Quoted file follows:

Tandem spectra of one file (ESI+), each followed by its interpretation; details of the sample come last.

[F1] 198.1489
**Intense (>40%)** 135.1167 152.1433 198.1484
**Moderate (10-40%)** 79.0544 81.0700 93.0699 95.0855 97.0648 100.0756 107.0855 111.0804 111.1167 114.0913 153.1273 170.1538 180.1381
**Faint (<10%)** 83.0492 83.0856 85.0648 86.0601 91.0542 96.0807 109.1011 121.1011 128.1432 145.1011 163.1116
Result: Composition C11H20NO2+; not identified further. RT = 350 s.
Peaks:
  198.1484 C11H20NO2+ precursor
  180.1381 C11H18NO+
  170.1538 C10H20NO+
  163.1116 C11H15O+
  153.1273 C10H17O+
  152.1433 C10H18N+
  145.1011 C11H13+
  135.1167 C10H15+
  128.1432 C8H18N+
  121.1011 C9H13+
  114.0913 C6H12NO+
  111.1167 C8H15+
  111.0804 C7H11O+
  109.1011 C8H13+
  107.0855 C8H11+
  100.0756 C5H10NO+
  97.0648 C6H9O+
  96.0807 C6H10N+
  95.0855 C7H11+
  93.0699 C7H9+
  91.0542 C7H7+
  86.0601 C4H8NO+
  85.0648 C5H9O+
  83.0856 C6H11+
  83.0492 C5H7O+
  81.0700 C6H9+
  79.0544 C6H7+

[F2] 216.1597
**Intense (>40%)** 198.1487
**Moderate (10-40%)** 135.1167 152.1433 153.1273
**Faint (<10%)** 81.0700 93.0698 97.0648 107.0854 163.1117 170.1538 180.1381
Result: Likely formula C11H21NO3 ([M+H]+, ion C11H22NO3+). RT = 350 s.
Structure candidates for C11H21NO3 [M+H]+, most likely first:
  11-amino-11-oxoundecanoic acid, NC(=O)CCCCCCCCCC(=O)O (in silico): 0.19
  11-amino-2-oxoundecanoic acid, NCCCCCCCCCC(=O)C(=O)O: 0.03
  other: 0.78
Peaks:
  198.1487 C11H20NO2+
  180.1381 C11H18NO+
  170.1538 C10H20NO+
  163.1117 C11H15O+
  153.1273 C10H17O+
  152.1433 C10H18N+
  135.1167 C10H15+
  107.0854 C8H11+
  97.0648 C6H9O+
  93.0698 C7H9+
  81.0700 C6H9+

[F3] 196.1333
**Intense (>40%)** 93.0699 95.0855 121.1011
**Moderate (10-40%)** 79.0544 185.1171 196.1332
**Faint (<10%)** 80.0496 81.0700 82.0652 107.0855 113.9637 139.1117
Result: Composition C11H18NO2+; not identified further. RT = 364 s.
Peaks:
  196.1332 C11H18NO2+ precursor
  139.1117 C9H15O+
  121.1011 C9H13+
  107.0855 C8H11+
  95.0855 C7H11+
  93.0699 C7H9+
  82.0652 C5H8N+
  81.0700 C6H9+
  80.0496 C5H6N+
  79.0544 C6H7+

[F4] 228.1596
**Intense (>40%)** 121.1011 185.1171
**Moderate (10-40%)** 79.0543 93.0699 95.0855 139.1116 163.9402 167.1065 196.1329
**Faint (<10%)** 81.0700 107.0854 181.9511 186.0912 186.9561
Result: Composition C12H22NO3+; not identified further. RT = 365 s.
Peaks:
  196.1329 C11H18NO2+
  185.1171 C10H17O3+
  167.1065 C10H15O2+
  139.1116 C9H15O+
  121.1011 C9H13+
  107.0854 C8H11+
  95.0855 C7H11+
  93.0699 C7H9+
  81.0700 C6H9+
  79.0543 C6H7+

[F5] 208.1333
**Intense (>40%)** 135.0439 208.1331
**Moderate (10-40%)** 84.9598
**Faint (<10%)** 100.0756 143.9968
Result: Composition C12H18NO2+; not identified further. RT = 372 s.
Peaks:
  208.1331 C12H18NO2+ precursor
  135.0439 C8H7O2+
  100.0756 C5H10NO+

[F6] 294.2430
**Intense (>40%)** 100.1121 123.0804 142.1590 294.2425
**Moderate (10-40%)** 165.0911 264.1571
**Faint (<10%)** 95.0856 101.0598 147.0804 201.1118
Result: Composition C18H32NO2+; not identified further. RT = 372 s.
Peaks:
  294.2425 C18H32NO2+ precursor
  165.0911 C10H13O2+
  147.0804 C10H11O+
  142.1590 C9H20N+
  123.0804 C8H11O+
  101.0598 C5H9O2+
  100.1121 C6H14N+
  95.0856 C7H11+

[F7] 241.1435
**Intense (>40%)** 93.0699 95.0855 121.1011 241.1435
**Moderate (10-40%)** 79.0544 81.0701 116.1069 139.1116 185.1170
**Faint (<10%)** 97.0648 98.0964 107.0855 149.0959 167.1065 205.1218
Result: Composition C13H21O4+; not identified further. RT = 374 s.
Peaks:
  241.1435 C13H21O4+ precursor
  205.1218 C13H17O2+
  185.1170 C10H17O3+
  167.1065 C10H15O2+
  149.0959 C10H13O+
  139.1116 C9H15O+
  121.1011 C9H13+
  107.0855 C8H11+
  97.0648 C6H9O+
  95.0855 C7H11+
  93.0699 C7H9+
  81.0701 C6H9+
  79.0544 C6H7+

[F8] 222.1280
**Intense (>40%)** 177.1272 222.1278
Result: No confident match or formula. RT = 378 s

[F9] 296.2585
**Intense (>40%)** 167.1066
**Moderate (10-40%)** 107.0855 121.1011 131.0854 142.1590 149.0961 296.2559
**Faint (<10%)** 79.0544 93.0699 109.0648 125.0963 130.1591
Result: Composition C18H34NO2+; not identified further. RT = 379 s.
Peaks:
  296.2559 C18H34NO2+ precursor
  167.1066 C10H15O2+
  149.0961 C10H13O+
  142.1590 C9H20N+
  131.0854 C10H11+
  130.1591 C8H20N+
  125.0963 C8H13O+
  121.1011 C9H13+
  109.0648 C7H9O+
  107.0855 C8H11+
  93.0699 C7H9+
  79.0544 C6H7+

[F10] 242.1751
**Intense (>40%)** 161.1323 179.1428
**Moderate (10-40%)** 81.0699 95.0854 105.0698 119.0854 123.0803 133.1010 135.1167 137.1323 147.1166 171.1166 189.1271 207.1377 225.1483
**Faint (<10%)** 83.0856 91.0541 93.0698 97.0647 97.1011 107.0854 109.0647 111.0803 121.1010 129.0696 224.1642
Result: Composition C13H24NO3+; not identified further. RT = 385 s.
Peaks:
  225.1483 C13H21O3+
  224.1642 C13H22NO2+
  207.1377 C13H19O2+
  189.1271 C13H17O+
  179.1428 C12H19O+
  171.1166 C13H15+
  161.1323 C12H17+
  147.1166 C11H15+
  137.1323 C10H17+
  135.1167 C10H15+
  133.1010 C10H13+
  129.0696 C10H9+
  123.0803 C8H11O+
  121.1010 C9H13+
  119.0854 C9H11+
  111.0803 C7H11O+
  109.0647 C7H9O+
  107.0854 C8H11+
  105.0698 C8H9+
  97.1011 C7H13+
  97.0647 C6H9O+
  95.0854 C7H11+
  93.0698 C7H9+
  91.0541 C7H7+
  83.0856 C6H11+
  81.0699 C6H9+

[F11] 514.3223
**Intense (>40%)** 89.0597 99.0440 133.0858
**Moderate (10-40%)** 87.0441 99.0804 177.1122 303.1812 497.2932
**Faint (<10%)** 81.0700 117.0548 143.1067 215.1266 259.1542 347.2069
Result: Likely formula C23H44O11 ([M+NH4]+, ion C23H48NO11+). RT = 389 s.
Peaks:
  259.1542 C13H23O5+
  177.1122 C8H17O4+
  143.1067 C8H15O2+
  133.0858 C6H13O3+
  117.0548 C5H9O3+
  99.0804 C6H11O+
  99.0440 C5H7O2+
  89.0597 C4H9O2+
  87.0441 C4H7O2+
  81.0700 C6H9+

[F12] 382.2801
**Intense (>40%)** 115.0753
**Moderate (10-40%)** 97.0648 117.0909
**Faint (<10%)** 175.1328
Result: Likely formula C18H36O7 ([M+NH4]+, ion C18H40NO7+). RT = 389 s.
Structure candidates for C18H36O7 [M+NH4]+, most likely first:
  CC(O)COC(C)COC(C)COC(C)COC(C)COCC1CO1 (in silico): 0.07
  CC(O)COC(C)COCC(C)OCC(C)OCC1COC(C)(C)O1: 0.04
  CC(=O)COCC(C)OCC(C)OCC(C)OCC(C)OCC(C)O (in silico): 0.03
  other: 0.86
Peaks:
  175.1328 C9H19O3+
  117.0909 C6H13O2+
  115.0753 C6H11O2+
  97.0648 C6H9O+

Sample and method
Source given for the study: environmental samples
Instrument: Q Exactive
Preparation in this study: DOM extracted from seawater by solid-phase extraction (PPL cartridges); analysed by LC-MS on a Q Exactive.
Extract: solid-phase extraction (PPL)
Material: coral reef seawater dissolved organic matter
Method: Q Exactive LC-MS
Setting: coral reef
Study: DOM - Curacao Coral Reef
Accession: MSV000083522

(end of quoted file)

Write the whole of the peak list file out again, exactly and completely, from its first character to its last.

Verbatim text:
Tandem spectra of one file (ESI+), each followed by its interpretation; details of the sample come last.

[F1] 198.1489
**Intense (>40%)** 135.1167 152.1433 198.1484
**Moderate (10-40%)** 79.0544 81.0700 93.0699 95.0855 97.0648 100.0756 107.0855 111.0804 111.1167 114.0913 153.1273 170.1538 180.1381
**Faint (<10%)** 83.0492 83.0856 85.0648 86.0601 91.0542 96.0807 109.1011 121.1011 128.1432 145.1011 163.1116
Result: Composition C11H20NO2+; not identified further. RT = 350 s.
Peaks:
  198.1484 C11H20NO2+ precursor
  180.1381 C11H18NO+
  170.1538 C10H20NO+
  163.1116 C11H15O+
  153.1273 C10H17O+
  152.1433 C10H18N+
  145.1011 C11H13+
  135.1167 C10H15+
  128.1432 C8H18N+
  121.1011 C9H13+
  114.0913 C6H12NO+
  111.1167 C8H15+
  111.0804 C7H11O+
  109.1011 C8H13+
  107.0855 C8H11+
  100.0756 C5H10NO+
  97.0648 C6H9O+
  96.0807 C6H10N+
  95.0855 C7H11+
  93.0699 C7H9+
  91.0542 C7H7+
  86.0601 C4H8NO+
  85.0648 C5H9O+
  83.0856 C6H11+
  83.0492 C5H7O+
  81.0700 C6H9+
  79.0544 C6H7+

[F2] 216.1597
**Intense (>40%)** 198.1487
**Moderate (10-40%)** 135.1167 152.1433 153.1273
**Faint (<10%)** 81.0700 93.0698 97.0648 107.0854 163.1117 170.1538 180.1381
Result: Likely formula C11H21NO3 ([M+H]+, ion C11H22NO3+). RT = 350 s.
Structure candidates for C11H21NO3 [M+H]+, most likely first:
  11-amino-11-oxoundecanoic acid, NC(=O)CCCCCCCCCC(=O)O (in silico): 0.19
  11-amino-2-oxoundecanoic acid, NCCCCCCCCCC(=O)C(=O)O: 0.03
  other: 0.78
Peaks:
  198.1487 C11H20NO2+
  180.1381 C11H18NO+
  170.1538 C10H20NO+
  163.1117 C11H15O+
  153.1273 C10H17O+
  152.1433 C10H18N+
  135.1167 C10H15+
  107.0854 C8H11+
  97.0648 C6H9O+
  93.0698 C7H9+
  81.0700 C6H9+

[F3] 196.1333
**Intense (>40%)** 93.0699 95.0855 121.1011
**Moderate (10-40%)** 79.0544 185.1171 196.1332
**Faint (<10%)** 80.0496 81.0700 82.0652 107.0855 113.9637 139.1117
Result: Composition C11H18NO2+; not identified further. RT = 364 s.
Peaks:
  196.1332 C11H18NO2+ precursor
  139.1117 C9H15O+
  121.1011 C9H13+
  107.0855 C8H11+
  95.0855 C7H11+
  93.0699 C7H9+
  82.0652 C5H8N+
  81.0700 C6H9+
  80.0496 C5H6N+
  79.0544 C6H7+

[F4] 228.1596
**Intense (>40%)** 121.1011 185.1171
**Moderate (10-40%)** 79.0543 93.0699 95.0855 139.1116 163.9402 167.1065 196.1329
**Faint (<10%)** 81.0700 107.0854 181.9511 186.0912 186.9561
Result: Composition C12H22NO3+; not identified further. RT = 365 s.
Peaks:
  196.1329 C11H18NO2+
  185.1171 C10H17O3+
  167.1065 C10H15O2+
  139.1116 C9H15O+
  121.1011 C9H13+
  107.0854 C8H11+
  95.0855 C7H11+
  93.0699 C7H9+
  81.0700 C6H9+
  79.0543 C6H7+

[F5] 208.1333
**Intense (>40%)** 135.0439 208.1331
**Moderate (10-40%)** 84.9598
**Faint (<10%)** 100.0756 143.9968
Result: Composition C12H18NO2+; not identified further. RT = 372 s.
Peaks:
  208.1331 C12H18NO2+ precursor
  135.0439 C8H7O2+
  100.0756 C5H10NO+

[F6] 294.2430
**Intense (>40%)** 100.1121 123.0804 142.1590 294.2425
**Moderate (10-40%)** 165.0911 264.1571
**Faint (<10%)** 95.0856 101.0598 147.0804 201.1118
Result: Composition C18H32NO2+; not identified further. RT = 372 s.
Peaks:
  294.2425 C18H32NO2+ precursor
  165.0911 C10H13O2+
  147.0804 C10H11O+
  142.1590 C9H20N+
  123.0804 C8H11O+
  101.0598 C5H9O2+
  100.1121 C6H14N+
  95.0856 C7H11+

[F7] 241.1435
**Intense (>40%)** 93.0699 95.0855 121.1011 241.1435
**Moderate (10-40%)** 79.0544 81.0701 116.1069 139.1116 185.1170
**Faint (<10%)** 97.0648 98.0964 107.0855 149.0959 167.1065 205.1218
Result: Composition C13H21O4+; not identified further. RT = 374 s.
Peaks:
  241.1435 C13H21O4+ precursor
  205.1218 C13H17O2+
  185.1170 C10H17O3+
  167.1065 C10H15O2+
  149.0959 C10H13O+
  139.1116 C9H15O+
  121.1011 C9H13+
  107.0855 C8H11+
  97.0648 C6H9O+
  95.0855 C7H11+
  93.0699 C7H9+
  81.0701 C6H9+
  79.0544 C6H7+

[F8] 222.1280
**Intense (>40%)** 177.1272 222.1278
Result: No confident match or formula. RT = 378 s

[F9] 296.2585
**Intense (>40%)** 167.1066
**Moderate (10-40%)** 107.0855 121.1011 131.0854 142.1590 149.0961 296.2559
**Faint (<10%)** 79.0544 93.0699 109.0648 125.0963 130.1591
Result: Composition C18H34NO2+; not identified further. RT = 379 s.
Peaks:
  296.2559 C18H34NO2+ precursor
  167.1066 C10H15O2+
  149.0961 C10H13O+
  142.1590 C9H20N+
  131.0854 C10H11+
  130.1591 C8H20N+
  125.0963 C8H13O+
  121.1011 C9H13+
  109.0648 C7H9O+
  107.0855 C8H11+
  93.0699 C7H9+
  79.0544 C6H7+

[F10] 242.1751
**Intense (>40%)** 161.1323 179.1428
**Moderate (10-40%)** 81.0699 95.0854 105.0698 119.0854 123.0803 133.1010 135.1167 137.1323 147.1166 171.1166 189.1271 207.1377 225.1483
**Faint (<10%)** 83.0856 91.0541 93.0698 97.0647 97.1011 107.0854 109.0647 111.0803 121.1010 129.0696 224.1642
Result: Composition C13H24NO3+; not identified further. RT = 385 s.
Peaks:
  225.1483 C13H21O3+
  224.1642 C13H22NO2+
  207.1377 C13H19O2+
  189.1271 C13H17O+
  179.1428 C12H19O+
  171.1166 C13H15+
  161.1323 C12H17+
  147.1166 C11H15+
  137.1323 C10H17+
  135.1167 C10H15+
  133.1010 C10H13+
  129.0696 C10H9+
  123.0803 C8H11O+
  121.1010 C9H13+
  119.0854 C9H11+
  111.0803 C7H11O+
  109.0647 C7H9O+
  107.0854 C8H11+
  105.0698 C8H9+
  97.1011 C7H13+
  97.0647 C6H9O+
  95.0854 C7H11+
  93.0698 C7H9+
  91.0541 C7H7+
  83.0856 C6H11+
  81.0699 C6H9+

[F11] 514.3223
**Intense (>40%)** 89.0597 99.0440 133.0858
**Moderate (10-40%)** 87.0441 99.0804 177.1122 303.1812 497.2932
**Faint (<10%)** 81.0700 117.0548 143.1067 215.1266 259.1542 347.2069
Result: Likely formula C23H44O11 ([M+NH4]+, ion C23H48NO11+). RT = 389 s.
Peaks:
  259.1542 C13H23O5+
  177.1122 C8H17O4+
  143.1067 C8H15O2+
  133.0858 C6H13O3+
  117.0548 C5H9O3+
  99.0804 C6H11O+
  99.0440 C5H7O2+
  89.0597 C4H9O2+
  87.0441 C4H7O2+
  81.0700 C6H9+

[F12] 382.2801
**Intense (>40%)** 115.0753
**Moderate (10-40%)** 97.0648 117.0909
**Faint (<10%)** 175.1328
Result: Likely formula C18H36O7 ([M+NH4]+, ion C18H40NO7+). RT = 389 s.
Structure candidates for C18H36O7 [M+NH4]+, most likely first:
  CC(O)COC(C)COC(C)COC(C)COC(C)COCC1CO1 (in silico): 0.07
  CC(O)COC(C)COCC(C)OCC(C)OCC1COC(C)(C)O1: 0.04
  CC(=O)COCC(C)OCC(C)OCC(C)OCC(C)OCC(C)O (in silico): 0.03
  other: 0.86
Peaks:
  175.1328 C9H19O3+
  117.0909 C6H13O2+
  115.0753 C6H11O2+
  97.0648 C6H9O+

Sample and method
Source given for the study: environmental samples
Instrument: Q Exactive
Preparation in this study: DOM extracted from seawater by solid-phase extraction (PPL cartridges); analysed by LC-MS on a Q Exactive.
Extract: solid-phase extraction (PPL)
Material: coral reef seawater dissolved organic matter
Method: Q Exactive LC-MS
Setting: coral reef
Study: DOM - Curacao Coral Reef
Accession: MSV000083522